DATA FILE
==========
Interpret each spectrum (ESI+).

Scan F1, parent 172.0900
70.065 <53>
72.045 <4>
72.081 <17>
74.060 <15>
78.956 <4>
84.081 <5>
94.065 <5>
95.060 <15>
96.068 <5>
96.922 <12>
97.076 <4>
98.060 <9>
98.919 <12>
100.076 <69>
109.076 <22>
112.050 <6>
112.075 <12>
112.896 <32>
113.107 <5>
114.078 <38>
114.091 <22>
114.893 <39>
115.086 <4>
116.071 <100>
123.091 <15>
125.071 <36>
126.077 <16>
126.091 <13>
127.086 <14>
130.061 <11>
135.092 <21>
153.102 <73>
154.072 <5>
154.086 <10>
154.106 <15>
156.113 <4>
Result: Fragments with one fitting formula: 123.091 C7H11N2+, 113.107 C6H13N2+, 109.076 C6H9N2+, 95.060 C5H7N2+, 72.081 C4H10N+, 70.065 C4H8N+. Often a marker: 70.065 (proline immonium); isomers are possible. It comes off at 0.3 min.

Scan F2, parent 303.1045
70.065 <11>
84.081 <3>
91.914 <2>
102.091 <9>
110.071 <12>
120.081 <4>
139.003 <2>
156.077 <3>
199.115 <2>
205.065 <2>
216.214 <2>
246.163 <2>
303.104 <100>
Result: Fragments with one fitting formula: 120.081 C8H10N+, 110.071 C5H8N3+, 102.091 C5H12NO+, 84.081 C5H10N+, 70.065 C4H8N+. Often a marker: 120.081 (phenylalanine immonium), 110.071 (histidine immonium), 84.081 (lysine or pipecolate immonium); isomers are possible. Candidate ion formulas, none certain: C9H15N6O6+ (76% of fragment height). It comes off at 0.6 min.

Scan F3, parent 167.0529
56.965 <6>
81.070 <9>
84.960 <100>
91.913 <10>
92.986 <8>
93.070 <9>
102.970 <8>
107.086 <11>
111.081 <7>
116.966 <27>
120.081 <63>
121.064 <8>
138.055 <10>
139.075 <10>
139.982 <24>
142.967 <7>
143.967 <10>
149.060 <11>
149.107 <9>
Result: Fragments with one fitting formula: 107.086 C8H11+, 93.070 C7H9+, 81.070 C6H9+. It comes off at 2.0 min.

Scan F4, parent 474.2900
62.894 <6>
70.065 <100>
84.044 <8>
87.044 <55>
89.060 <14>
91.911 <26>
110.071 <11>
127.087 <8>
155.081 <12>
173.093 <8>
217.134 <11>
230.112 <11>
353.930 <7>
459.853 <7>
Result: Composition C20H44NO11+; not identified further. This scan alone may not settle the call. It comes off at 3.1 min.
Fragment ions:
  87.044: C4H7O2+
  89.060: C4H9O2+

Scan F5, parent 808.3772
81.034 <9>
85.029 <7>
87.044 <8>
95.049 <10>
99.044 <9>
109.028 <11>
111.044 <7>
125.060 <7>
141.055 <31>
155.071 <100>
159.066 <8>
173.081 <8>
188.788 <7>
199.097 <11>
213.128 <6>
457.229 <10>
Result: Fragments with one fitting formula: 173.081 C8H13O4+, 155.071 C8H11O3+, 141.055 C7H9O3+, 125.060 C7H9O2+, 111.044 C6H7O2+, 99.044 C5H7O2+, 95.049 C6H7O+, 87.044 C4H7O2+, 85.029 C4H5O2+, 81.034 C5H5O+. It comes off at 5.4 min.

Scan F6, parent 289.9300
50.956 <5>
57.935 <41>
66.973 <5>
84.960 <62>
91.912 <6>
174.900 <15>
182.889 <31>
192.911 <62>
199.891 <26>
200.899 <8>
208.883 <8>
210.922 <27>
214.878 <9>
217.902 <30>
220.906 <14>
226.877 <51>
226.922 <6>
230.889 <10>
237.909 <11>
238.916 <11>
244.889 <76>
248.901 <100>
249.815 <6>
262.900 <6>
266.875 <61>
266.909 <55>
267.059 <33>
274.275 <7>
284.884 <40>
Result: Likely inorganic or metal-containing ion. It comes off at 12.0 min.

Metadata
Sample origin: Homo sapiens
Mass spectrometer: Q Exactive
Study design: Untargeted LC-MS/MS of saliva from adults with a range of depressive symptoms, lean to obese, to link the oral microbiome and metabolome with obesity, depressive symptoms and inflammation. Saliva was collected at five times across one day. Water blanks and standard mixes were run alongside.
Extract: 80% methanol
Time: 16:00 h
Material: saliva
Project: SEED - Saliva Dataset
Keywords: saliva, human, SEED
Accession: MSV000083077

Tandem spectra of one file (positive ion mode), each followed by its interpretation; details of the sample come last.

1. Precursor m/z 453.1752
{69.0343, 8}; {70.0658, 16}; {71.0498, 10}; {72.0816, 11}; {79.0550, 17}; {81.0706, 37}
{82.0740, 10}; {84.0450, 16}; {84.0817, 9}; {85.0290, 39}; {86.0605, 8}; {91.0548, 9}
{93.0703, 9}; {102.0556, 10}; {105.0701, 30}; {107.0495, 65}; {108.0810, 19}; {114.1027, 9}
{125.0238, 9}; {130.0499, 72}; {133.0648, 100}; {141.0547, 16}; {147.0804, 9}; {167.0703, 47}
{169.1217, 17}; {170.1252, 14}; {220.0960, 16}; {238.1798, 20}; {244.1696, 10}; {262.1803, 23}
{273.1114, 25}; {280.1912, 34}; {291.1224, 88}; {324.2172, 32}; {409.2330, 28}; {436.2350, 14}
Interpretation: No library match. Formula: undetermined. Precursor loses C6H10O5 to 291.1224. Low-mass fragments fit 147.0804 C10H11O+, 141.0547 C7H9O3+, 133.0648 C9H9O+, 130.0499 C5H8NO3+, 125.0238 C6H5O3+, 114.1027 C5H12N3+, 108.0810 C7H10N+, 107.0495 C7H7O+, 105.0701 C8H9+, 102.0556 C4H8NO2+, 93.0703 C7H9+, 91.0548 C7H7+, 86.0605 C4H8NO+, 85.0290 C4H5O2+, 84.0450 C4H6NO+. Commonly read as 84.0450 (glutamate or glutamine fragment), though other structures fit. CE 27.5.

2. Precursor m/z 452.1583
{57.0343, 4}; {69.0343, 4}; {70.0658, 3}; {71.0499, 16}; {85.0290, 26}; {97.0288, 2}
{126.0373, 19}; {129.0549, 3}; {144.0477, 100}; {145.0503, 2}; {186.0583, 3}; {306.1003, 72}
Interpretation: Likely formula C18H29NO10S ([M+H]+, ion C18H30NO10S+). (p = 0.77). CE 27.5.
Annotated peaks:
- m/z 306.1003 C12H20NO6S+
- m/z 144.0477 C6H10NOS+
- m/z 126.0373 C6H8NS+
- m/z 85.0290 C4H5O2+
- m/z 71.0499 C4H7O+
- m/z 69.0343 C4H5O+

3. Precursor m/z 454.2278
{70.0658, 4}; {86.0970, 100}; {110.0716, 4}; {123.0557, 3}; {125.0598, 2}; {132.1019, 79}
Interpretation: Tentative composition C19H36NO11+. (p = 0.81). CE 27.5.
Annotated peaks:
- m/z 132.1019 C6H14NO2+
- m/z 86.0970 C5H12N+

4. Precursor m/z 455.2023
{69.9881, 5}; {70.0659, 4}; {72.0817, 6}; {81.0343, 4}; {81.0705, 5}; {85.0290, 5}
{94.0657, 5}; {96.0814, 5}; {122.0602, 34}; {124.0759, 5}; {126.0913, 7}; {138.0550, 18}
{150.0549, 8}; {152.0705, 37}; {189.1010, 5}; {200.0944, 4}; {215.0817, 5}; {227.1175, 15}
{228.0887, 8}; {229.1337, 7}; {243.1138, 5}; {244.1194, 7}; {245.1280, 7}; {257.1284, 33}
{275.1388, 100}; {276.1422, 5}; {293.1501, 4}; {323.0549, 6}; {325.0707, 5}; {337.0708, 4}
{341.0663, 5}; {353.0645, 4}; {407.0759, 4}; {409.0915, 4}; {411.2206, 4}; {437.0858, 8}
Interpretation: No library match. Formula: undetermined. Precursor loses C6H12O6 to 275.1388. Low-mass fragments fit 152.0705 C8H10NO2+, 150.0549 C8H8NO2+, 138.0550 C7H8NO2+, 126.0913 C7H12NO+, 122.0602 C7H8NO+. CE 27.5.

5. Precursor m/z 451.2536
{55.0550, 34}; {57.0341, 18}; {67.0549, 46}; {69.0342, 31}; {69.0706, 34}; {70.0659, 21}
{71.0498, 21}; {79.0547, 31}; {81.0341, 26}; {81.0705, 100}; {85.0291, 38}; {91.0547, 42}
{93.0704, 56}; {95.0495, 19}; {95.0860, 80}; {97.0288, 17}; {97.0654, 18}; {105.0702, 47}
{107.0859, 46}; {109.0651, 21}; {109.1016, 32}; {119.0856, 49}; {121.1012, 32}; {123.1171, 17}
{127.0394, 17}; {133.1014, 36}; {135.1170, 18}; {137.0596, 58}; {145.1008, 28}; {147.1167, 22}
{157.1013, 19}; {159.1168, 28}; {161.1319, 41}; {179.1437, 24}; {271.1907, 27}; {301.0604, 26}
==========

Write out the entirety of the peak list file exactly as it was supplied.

Interpret each spectrum (ESI+).

Scan F1, parent 172.0900
70.065 <53>
72.045 <4>
72.081 <17>
74.060 <15>
78.956 <4>
84.081 <5>
94.065 <5>
95.060 <15>
96.068 <5>
96.922 <12>
97.076 <4>
98.060 <9>
98.919 <12>
100.076 <69>
109.076 <22>
112.050 <6>
112.075 <12>
112.896 <32>
113.107 <5>
114.078 <38>
114.091 <22>
114.893 <39>
115.086 <4>
116.071 <100>
123.091 <15>
125.071 <36>
126.077 <16>
126.091 <13>
127.086 <14>
130.061 <11>
135.092 <21>
153.102 <73>
154.072 <5>
154.086 <10>
154.106 <15>
156.113 <4>
Result: Fragments with one fitting formula: 123.091 C7H11N2+, 113.107 C6H13N2+, 109.076 C6H9N2+, 95.060 C5H7N2+, 72.081 C4H10N+, 70.065 C4H8N+. Often a marker: 70.065 (proline immonium); isomers are possible. It comes off at 0.3 min.

Scan F2, parent 303.1045
70.065 <11>
84.081 <3>
91.914 <2>
102.091 <9>
110.071 <12>
120.081 <4>
139.003 <2>
156.077 <3>
199.115 <2>
205.065 <2>
216.214 <2>
246.163 <2>
303.104 <100>
Result: Fragments with one fitting formula: 120.081 C8H10N+, 110.071 C5H8N3+, 102.091 C5H12NO+, 84.081 C5H10N+, 70.065 C4H8N+. Often a marker: 120.081 (phenylalanine immonium), 110.071 (histidine immonium), 84.081 (lysine or pipecolate immonium); isomers are possible. Candidate ion formulas, none certain: C9H15N6O6+ (76% of fragment height). It comes off at 0.6 min.

Scan F3, parent 167.0529
56.965 <6>
81.070 <9>
84.960 <100>
91.913 <10>
92.986 <8>
93.070 <9>
102.970 <8>
107.086 <11>
111.081 <7>
116.966 <27>
120.081 <63>
121.064 <8>
138.055 <10>
139.075 <10>
139.982 <24>
142.967 <7>
143.967 <10>
149.060 <11>
149.107 <9>
Result: Fragments with one fitting formula: 107.086 C8H11+, 93.070 C7H9+, 81.070 C6H9+. It comes off at 2.0 min.

Scan F4, parent 474.2900
62.894 <6>
70.065 <100>
84.044 <8>
87.044 <55>
89.060 <14>
91.911 <26>
110.071 <11>
127.087 <8>
155.081 <12>
173.093 <8>
217.134 <11>
230.112 <11>
353.930 <7>
459.853 <7>
Result: Composition C20H44NO11+; not identified further. This scan alone may not settle the call. It comes off at 3.1 min.
Fragment ions:
  87.044: C4H7O2+
  89.060: C4H9O2+

Scan F5, parent 808.3772
81.034 <9>
85.029 <7>
87.044 <8>
95.049 <10>
99.044 <9>
109.028 <11>
111.044 <7>
125.060 <7>
141.055 <31>
155.071 <100>
159.066 <8>
173.081 <8>
188.788 <7>
199.097 <11>
213.128 <6>
457.229 <10>
Result: Fragments with one fitting formula: 173.081 C8H13O4+, 155.071 C8H11O3+, 141.055 C7H9O3+, 125.060 C7H9O2+, 111.044 C6H7O2+, 99.044 C5H7O2+, 95.049 C6H7O+, 87.044 C4H7O2+, 85.029 C4H5O2+, 81.034 C5H5O+. It comes off at 5.4 min.

Scan F6, parent 289.9300
50.956 <5>
57.935 <41>
66.973 <5>
84.960 <62>
91.912 <6>
174.900 <15>
182.889 <31>
192.911 <62>
199.891 <26>
200.899 <8>
208.883 <8>
210.922 <27>
214.878 <9>
217.902 <30>
220.906 <14>
226.877 <51>
226.922 <6>
230.889 <10>
237.909 <11>
238.916 <11>
244.889 <76>
248.901 <100>
249.815 <6>
262.900 <6>
266.875 <61>
266.909 <55>
267.059 <33>
274.275 <7>
284.884 <40>
Result: Likely inorganic or metal-containing ion. It comes off at 12.0 min.

Metadata
Sample origin: Homo sapiens
Mass spectrometer: Q Exactive
Study design: Untargeted LC-MS/MS of saliva from adults with a range of depressive symptoms, lean to obese, to link the oral microbiome and metabolome with obesity, depressive symptoms and inflammation. Saliva was collected at five times across one day. Water blanks and standard mixes were run alongside.
Extract: 80% methanol
Time: 16:00 h
Material: saliva
Project: SEED - Saliva Dataset
Keywords: saliva, human, SEED
Accession: MSV000083077

Tandem spectra of one file (positive ion mode), each followed by its interpretation; details of the sample come last.

1. Precursor m/z 453.1752
{69.0343, 8}; {70.0658, 16}; {71.0498, 10}; {72.0816, 11}; {79.0550, 17}; {81.0706, 37}
{82.0740, 10}; {84.0450, 16}; {84.0817, 9}; {85.0290, 39}; {86.0605, 8}; {91.0548, 9}
{93.0703, 9}; {102.0556, 10}; {105.0701, 30}; {107.0495, 65}; {108.0810, 19}; {114.1027, 9}
{125.0238, 9}; {130.0499, 72}; {133.0648, 100}; {141.0547, 16}; {147.0804, 9}; {167.0703, 47}
{169.1217, 17}; {170.1252, 14}; {220.0960, 16}; {238.1798, 20}; {244.1696, 10}; {262.1803, 23}
{273.1114, 25}; {280.1912, 34}; {291.1224, 88}; {324.2172, 32}; {409.2330, 28}; {436.2350, 14}
Interpretation: No library match. Formula: undetermined. Precursor loses C6H10O5 to 291.1224. Low-mass fragments fit 147.0804 C10H11O+, 141.0547 C7H9O3+, 133.0648 C9H9O+, 130.0499 C5H8NO3+, 125.0238 C6H5O3+, 114.1027 C5H12N3+, 108.0810 C7H10N+, 107.0495 C7H7O+, 105.0701 C8H9+, 102.0556 C4H8NO2+, 93.0703 C7H9+, 91.0548 C7H7+, 86.0605 C4H8NO+, 85.0290 C4H5O2+, 84.0450 C4H6NO+. Commonly read as 84.0450 (glutamate or glutamine fragment), though other structures fit. CE 27.5.

2. Precursor m/z 452.1583
{57.0343, 4}; {69.0343, 4}; {70.0658, 3}; {71.0499, 16}; {85.0290, 26}; {97.0288, 2}
{126.0373, 19}; {129.0549, 3}; {144.0477, 100}; {145.0503, 2}; {186.0583, 3}; {306.1003, 72}
Interpretation: Likely formula C18H29NO10S ([M+H]+, ion C18H30NO10S+). (p = 0.77). CE 27.5.
Annotated peaks:
- m/z 306.1003 C12H20NO6S+
- m/z 144.0477 C6H10NOS+
- m/z 126.0373 C6H8NS+
- m/z 85.0290 C4H5O2+
- m/z 71.0499 C4H7O+
- m/z 69.0343 C4H5O+

3. Precursor m/z 454.2278
{70.0658, 4}; {86.0970, 100}; {110.0716, 4}; {123.0557, 3}; {125.0598, 2}; {132.1019, 79}
Interpretation: Tentative composition C19H36NO11+. (p = 0.81). CE 27.5.
Annotated peaks:
- m/z 132.1019 C6H14NO2+
- m/z 86.0970 C5H12N+

4. Precursor m/z 455.2023
{69.9881, 5}; {70.0659, 4}; {72.0817, 6}; {81.0343, 4}; {81.0705, 5}; {85.0290, 5}
{94.0657, 5}; {96.0814, 5}; {122.0602, 34}; {124.0759, 5}; {126.0913, 7}; {138.0550, 18}
{150.0549, 8}; {152.0705, 37}; {189.1010, 5}; {200.0944, 4}; {215.0817, 5}; {227.1175, 15}
{228.0887, 8}; {229.1337, 7}; {243.1138, 5}; {244.1194, 7}; {245.1280, 7}; {257.1284, 33}
{275.1388, 100}; {276.1422, 5}; {293.1501, 4}; {323.0549, 6}; {325.0707, 5}; {337.0708, 4}
{341.0663, 5}; {353.0645, 4}; {407.0759, 4}; {409.0915, 4}; {411.2206, 4}; {437.0858, 8}
Interpretation: No library match. Formula: undetermined. Precursor loses C6H12O6 to 275.1388. Low-mass fragments fit 152.0705 C8H10NO2+, 150.0549 C8H8NO2+, 138.0550 C7H8NO2+, 126.0913 C7H12NO+, 122.0602 C7H8NO+. CE 27.5.

5. Precursor m/z 451.2536
{55.0550, 34}; {57.0341, 18}; {67.0549, 46}; {69.0342, 31}; {69.0706, 34}; {70.0659, 21}
{71.0498, 21}; {79.0547, 31}; {81.0341, 26}; {81.0705, 100}; {85.0291, 38}; {91.0547, 42}
{93.0704, 56}; {95.0495, 19}; {95.0860, 80}; {97.0288, 17}; {97.0654, 18}; {105.0702, 47}
{107.0859, 46}; {109.0651, 21}; {109.1016, 32}; {119.0856, 49}; {121.1012, 32}; {123.1171, 17}
{127.0394, 17}; {133.1014, 36}; {135.1170, 18}; {137.0596, 58}; {145.1008, 28}; {147.1167, 22}
{157.1013, 19}; {159.1168, 28}; {161.1319, 41}; {179.1437, 24}; {271.1907, 27}; {301.0604, 26}